By Carrie Ratcliff, Virginia
We hear people complain day in and day out. It’s endless.
I commented once to a complainer who earns a good living—not just a decent living, but a good living—that he should feel grateful for his life, that there are millions, perhaps billions, of people who have far less. His response was that he wasn’t going to make himself feel better by focusing on the suffering of others. Instead, he was going to choose to continue in his perceived state of suffering.
I still cannot fully articulate my disgust at this response. My response was visceral. And it has been with anyone who has expressed anything but gratitude for having air to breathe.
I have heard an expression used many times that seems appropriate. The luxury of despair.
I am dust. I am lower than dust. For me to have air to breathe, food to eat, water to drink, and a place to sleep—these are riches far beyond anything I deserve. What I deserve is the grave and what I have far exceeds this.
My life is full of blessings. Nothing but blessings. From my warm bed to the neighbor who torments me, my life is nothing but blessings. My warm bed is the least of my blessings. The neighbor who torments me endlessly is the greatest of blessings. Why? Because she helps me to see that I am nothing but dust, deserving of nothing but the grave. The torment I feel is made-up.
Conflict and suffering are the greatest of all blessings. But not made-up conflict. Not made-up suffering. Made-up conflict is believing that you are entitled to something you don’t have. For someone who has a warm place to sleep, his bills paid, food on the table, water in his glass, and friends at his side—for this man to question whether his life is truly good enough—this is made-up suffering. This is the suffering that makes a mockery of the suffering of Christ. This is the suffering of the insane. For only an insane man could pull the covers up over his head at night, tucked into a bed with a full belly, and despair over his perceived lack.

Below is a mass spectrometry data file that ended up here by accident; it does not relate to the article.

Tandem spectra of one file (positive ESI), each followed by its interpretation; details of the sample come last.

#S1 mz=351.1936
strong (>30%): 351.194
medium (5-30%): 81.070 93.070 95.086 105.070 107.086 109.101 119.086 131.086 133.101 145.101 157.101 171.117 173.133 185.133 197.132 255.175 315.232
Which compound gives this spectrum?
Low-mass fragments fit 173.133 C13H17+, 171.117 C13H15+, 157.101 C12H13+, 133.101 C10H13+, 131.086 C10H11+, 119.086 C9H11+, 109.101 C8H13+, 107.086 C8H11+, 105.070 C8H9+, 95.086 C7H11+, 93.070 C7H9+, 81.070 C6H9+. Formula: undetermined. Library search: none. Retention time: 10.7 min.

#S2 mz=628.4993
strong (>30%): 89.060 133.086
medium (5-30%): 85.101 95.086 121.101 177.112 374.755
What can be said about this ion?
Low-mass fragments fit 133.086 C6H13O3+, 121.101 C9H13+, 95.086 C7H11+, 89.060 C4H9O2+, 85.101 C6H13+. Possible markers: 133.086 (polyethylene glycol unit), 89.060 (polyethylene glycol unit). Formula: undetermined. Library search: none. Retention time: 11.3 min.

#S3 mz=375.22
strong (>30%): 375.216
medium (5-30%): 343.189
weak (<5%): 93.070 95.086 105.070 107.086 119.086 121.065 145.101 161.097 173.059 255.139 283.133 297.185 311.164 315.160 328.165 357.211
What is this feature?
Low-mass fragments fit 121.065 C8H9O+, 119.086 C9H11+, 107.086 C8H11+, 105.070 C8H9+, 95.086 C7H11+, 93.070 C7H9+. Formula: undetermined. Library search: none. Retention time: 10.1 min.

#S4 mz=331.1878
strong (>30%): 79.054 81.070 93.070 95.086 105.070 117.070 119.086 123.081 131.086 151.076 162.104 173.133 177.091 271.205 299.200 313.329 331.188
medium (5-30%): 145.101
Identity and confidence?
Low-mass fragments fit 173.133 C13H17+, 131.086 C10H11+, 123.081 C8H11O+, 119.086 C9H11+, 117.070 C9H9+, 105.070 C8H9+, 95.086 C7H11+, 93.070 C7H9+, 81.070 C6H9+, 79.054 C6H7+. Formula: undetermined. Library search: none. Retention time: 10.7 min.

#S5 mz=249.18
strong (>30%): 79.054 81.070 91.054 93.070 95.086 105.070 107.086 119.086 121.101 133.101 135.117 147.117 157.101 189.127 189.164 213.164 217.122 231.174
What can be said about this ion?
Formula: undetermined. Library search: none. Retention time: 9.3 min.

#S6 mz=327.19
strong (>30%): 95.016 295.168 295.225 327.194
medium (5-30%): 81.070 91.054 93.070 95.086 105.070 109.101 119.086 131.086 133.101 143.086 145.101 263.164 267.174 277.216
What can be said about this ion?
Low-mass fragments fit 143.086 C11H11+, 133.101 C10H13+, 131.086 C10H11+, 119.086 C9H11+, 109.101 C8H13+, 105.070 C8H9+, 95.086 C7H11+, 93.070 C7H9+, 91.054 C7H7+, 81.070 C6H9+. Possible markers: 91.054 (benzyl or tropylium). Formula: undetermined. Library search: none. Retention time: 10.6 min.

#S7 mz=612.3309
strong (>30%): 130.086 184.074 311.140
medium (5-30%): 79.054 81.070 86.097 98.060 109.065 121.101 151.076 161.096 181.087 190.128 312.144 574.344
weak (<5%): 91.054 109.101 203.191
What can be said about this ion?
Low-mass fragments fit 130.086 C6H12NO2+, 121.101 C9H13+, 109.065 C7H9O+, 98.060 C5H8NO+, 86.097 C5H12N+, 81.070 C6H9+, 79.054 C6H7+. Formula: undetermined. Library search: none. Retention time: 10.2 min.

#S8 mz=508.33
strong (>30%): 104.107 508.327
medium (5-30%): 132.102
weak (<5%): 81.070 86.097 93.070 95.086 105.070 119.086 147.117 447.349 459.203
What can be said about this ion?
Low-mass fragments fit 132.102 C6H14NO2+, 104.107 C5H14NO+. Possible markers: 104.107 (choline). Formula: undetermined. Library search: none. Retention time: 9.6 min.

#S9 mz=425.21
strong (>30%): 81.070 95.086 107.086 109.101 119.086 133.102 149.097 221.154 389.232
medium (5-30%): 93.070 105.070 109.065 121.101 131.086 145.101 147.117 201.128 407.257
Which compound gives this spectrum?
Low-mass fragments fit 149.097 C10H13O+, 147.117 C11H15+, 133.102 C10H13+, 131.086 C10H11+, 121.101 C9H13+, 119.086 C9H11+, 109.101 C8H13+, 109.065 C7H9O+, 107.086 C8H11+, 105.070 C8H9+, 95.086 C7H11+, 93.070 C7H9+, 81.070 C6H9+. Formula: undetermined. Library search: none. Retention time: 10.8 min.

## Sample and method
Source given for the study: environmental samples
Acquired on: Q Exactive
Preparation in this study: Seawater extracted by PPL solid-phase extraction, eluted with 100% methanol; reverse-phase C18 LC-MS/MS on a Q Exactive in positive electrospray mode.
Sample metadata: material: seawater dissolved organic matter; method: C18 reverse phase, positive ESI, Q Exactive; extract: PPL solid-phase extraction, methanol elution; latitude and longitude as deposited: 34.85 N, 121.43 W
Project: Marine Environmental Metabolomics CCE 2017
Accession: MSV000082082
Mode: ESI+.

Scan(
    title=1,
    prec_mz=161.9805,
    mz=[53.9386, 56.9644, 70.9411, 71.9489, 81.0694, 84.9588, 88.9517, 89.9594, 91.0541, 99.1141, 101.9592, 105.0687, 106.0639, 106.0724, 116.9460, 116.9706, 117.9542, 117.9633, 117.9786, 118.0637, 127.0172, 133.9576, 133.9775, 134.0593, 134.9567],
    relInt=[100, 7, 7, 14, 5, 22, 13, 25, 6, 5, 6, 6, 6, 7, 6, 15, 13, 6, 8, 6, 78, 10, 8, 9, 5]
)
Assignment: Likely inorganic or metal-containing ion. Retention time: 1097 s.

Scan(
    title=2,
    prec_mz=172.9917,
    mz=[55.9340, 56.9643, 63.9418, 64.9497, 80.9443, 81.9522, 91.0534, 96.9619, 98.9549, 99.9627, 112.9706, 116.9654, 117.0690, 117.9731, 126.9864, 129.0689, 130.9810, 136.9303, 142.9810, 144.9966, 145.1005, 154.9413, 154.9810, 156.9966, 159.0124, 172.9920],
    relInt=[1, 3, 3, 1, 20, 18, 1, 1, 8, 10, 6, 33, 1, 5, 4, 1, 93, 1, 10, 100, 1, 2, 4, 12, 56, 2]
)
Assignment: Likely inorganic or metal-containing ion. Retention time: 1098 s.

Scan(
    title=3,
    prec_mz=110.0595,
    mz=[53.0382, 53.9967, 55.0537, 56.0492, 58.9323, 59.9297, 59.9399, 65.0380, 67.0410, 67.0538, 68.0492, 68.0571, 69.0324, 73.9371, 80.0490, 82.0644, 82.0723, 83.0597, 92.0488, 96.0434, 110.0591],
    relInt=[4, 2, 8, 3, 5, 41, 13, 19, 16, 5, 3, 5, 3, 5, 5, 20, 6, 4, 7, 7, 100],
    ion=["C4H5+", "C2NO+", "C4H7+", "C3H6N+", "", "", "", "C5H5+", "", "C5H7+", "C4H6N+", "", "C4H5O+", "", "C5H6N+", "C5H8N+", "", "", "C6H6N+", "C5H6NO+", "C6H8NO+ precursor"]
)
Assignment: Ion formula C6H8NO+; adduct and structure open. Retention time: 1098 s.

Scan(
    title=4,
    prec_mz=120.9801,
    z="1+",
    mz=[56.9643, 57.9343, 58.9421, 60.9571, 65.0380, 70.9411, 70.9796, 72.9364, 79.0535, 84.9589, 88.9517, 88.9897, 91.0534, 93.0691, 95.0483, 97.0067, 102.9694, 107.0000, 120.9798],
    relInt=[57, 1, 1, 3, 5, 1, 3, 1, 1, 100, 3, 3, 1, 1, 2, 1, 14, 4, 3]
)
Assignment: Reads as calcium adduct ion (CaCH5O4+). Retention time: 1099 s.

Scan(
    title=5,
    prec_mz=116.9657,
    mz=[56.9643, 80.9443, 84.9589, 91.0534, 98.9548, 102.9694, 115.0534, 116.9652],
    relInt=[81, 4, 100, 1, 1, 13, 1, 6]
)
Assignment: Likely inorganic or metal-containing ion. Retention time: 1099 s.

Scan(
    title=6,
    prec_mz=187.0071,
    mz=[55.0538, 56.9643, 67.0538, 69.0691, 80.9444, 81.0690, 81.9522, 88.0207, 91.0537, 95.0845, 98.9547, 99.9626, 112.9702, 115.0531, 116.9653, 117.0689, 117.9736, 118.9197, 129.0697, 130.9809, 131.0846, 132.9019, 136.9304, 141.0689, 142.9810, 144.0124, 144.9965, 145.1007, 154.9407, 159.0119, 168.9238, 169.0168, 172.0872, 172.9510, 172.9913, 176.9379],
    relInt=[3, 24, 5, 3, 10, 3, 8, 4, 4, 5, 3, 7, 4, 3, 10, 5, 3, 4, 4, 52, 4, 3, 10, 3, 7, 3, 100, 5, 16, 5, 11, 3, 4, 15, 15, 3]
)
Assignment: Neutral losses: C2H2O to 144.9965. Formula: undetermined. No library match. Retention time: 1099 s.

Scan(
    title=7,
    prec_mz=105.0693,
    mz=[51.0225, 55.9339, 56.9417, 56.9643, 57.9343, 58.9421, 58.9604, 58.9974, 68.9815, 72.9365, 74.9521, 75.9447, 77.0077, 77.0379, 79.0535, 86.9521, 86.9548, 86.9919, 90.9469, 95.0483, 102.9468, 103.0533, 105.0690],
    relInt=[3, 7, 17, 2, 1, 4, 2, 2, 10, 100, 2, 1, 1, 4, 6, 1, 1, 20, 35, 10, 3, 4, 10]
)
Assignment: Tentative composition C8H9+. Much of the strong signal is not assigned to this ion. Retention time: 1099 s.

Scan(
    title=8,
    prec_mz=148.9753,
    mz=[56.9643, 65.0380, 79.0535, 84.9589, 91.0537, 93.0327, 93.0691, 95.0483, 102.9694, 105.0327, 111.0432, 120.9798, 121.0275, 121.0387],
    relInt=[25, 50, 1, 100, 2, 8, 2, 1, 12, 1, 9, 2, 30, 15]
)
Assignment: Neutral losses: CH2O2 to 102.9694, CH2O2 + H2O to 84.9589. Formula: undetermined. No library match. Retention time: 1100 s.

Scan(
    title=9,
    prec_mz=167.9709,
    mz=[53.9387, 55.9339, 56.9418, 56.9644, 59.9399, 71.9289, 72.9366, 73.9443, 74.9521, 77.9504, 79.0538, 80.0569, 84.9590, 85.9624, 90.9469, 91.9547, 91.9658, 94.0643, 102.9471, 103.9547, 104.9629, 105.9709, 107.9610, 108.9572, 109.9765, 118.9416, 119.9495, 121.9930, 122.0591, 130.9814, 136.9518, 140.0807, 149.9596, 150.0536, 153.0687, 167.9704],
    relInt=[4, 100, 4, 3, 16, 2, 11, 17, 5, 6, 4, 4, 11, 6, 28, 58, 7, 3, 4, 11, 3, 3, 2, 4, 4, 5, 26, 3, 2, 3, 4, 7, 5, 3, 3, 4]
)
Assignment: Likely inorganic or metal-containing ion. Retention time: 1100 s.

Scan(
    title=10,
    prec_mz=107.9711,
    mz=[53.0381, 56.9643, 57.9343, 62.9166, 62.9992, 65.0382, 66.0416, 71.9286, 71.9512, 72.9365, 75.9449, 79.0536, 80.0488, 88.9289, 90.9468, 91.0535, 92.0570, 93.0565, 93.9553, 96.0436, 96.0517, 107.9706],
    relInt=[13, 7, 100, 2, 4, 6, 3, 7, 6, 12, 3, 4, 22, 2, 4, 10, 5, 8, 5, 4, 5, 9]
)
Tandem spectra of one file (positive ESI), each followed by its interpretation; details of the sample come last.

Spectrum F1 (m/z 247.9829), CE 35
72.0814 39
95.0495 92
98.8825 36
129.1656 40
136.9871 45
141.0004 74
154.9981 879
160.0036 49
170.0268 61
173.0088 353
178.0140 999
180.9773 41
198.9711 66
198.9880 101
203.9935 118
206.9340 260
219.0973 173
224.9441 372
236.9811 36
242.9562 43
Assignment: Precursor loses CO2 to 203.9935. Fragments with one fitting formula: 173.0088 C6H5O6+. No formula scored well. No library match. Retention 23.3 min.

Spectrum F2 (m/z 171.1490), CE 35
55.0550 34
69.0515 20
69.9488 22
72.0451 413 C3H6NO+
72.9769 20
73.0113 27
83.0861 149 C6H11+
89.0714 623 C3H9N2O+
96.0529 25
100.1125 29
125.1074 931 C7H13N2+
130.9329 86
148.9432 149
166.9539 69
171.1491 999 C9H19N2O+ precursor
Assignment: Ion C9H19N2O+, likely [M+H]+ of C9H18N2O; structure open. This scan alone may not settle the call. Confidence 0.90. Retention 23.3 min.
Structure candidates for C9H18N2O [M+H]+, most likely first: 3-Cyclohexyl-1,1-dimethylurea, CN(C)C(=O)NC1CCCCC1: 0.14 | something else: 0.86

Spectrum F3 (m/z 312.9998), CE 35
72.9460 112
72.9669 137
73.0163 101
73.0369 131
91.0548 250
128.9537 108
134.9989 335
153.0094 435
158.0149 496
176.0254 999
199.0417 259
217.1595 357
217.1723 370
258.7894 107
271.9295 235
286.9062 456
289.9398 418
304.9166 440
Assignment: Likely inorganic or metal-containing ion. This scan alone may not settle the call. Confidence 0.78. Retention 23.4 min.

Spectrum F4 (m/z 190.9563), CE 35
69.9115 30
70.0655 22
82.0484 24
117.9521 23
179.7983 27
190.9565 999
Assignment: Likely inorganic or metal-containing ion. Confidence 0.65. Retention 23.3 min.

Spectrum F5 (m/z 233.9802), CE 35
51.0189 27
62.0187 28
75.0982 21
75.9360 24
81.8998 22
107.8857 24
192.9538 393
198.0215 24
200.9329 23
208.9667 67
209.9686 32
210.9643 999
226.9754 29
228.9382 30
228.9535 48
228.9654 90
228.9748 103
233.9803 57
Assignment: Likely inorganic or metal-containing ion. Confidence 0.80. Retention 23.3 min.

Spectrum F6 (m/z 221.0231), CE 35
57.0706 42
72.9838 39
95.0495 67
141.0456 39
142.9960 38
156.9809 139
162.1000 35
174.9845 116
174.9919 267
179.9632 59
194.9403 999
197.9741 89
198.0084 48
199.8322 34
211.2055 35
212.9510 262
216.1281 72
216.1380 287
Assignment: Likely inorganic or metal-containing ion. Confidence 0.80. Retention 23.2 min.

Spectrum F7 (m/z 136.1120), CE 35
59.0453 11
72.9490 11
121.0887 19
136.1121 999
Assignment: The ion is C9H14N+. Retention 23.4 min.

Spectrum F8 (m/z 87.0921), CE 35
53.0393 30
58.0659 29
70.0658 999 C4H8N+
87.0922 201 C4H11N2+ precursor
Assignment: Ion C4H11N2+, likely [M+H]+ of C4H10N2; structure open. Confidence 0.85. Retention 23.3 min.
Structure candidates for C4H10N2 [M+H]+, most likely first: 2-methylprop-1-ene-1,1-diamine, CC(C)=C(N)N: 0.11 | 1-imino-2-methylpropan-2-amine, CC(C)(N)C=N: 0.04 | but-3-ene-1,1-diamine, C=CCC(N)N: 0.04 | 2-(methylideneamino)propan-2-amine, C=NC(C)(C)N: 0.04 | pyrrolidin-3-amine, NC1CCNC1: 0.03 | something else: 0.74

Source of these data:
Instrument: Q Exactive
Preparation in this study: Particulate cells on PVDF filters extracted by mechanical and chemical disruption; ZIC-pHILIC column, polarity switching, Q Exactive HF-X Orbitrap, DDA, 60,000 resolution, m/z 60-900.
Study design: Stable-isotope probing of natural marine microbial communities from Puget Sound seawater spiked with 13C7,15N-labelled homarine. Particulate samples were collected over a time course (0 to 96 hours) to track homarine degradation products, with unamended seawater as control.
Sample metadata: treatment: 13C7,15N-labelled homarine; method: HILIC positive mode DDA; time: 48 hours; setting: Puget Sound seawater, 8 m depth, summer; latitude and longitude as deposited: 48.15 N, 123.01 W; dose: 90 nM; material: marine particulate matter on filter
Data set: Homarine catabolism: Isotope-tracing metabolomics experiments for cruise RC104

A sense of entitlement is not suffering. Despair over lack is not suffering. A corpse lacks nothing because a corpse is nothing. If we can see this, we can see that any perceived suffering by a man who is no more than a corpse is made-up suffering. For a corpse to have these things—air to breathe, food to eat, water to drink, and a place to sleep—this corpse should be humbled by the blessings of a generous and loving God. For a man to count his possessions and find he has greater than 90% of the world’s population but to say, “This isn’t enough for me because I deserve far more….” That man is insane. How can he not see the abundance of his blessings and want to share the abundance with others? Instead, he wants to keep it for himself and insist upon having more?
No believer can afford the luxury of despair. The price to be paid is beyond one’s ability to imagine.
The next time you find yourself complaining…see yourself as you truly are: A corpse with air to breathe. And realize the air you breathe is Christ himself, your only life.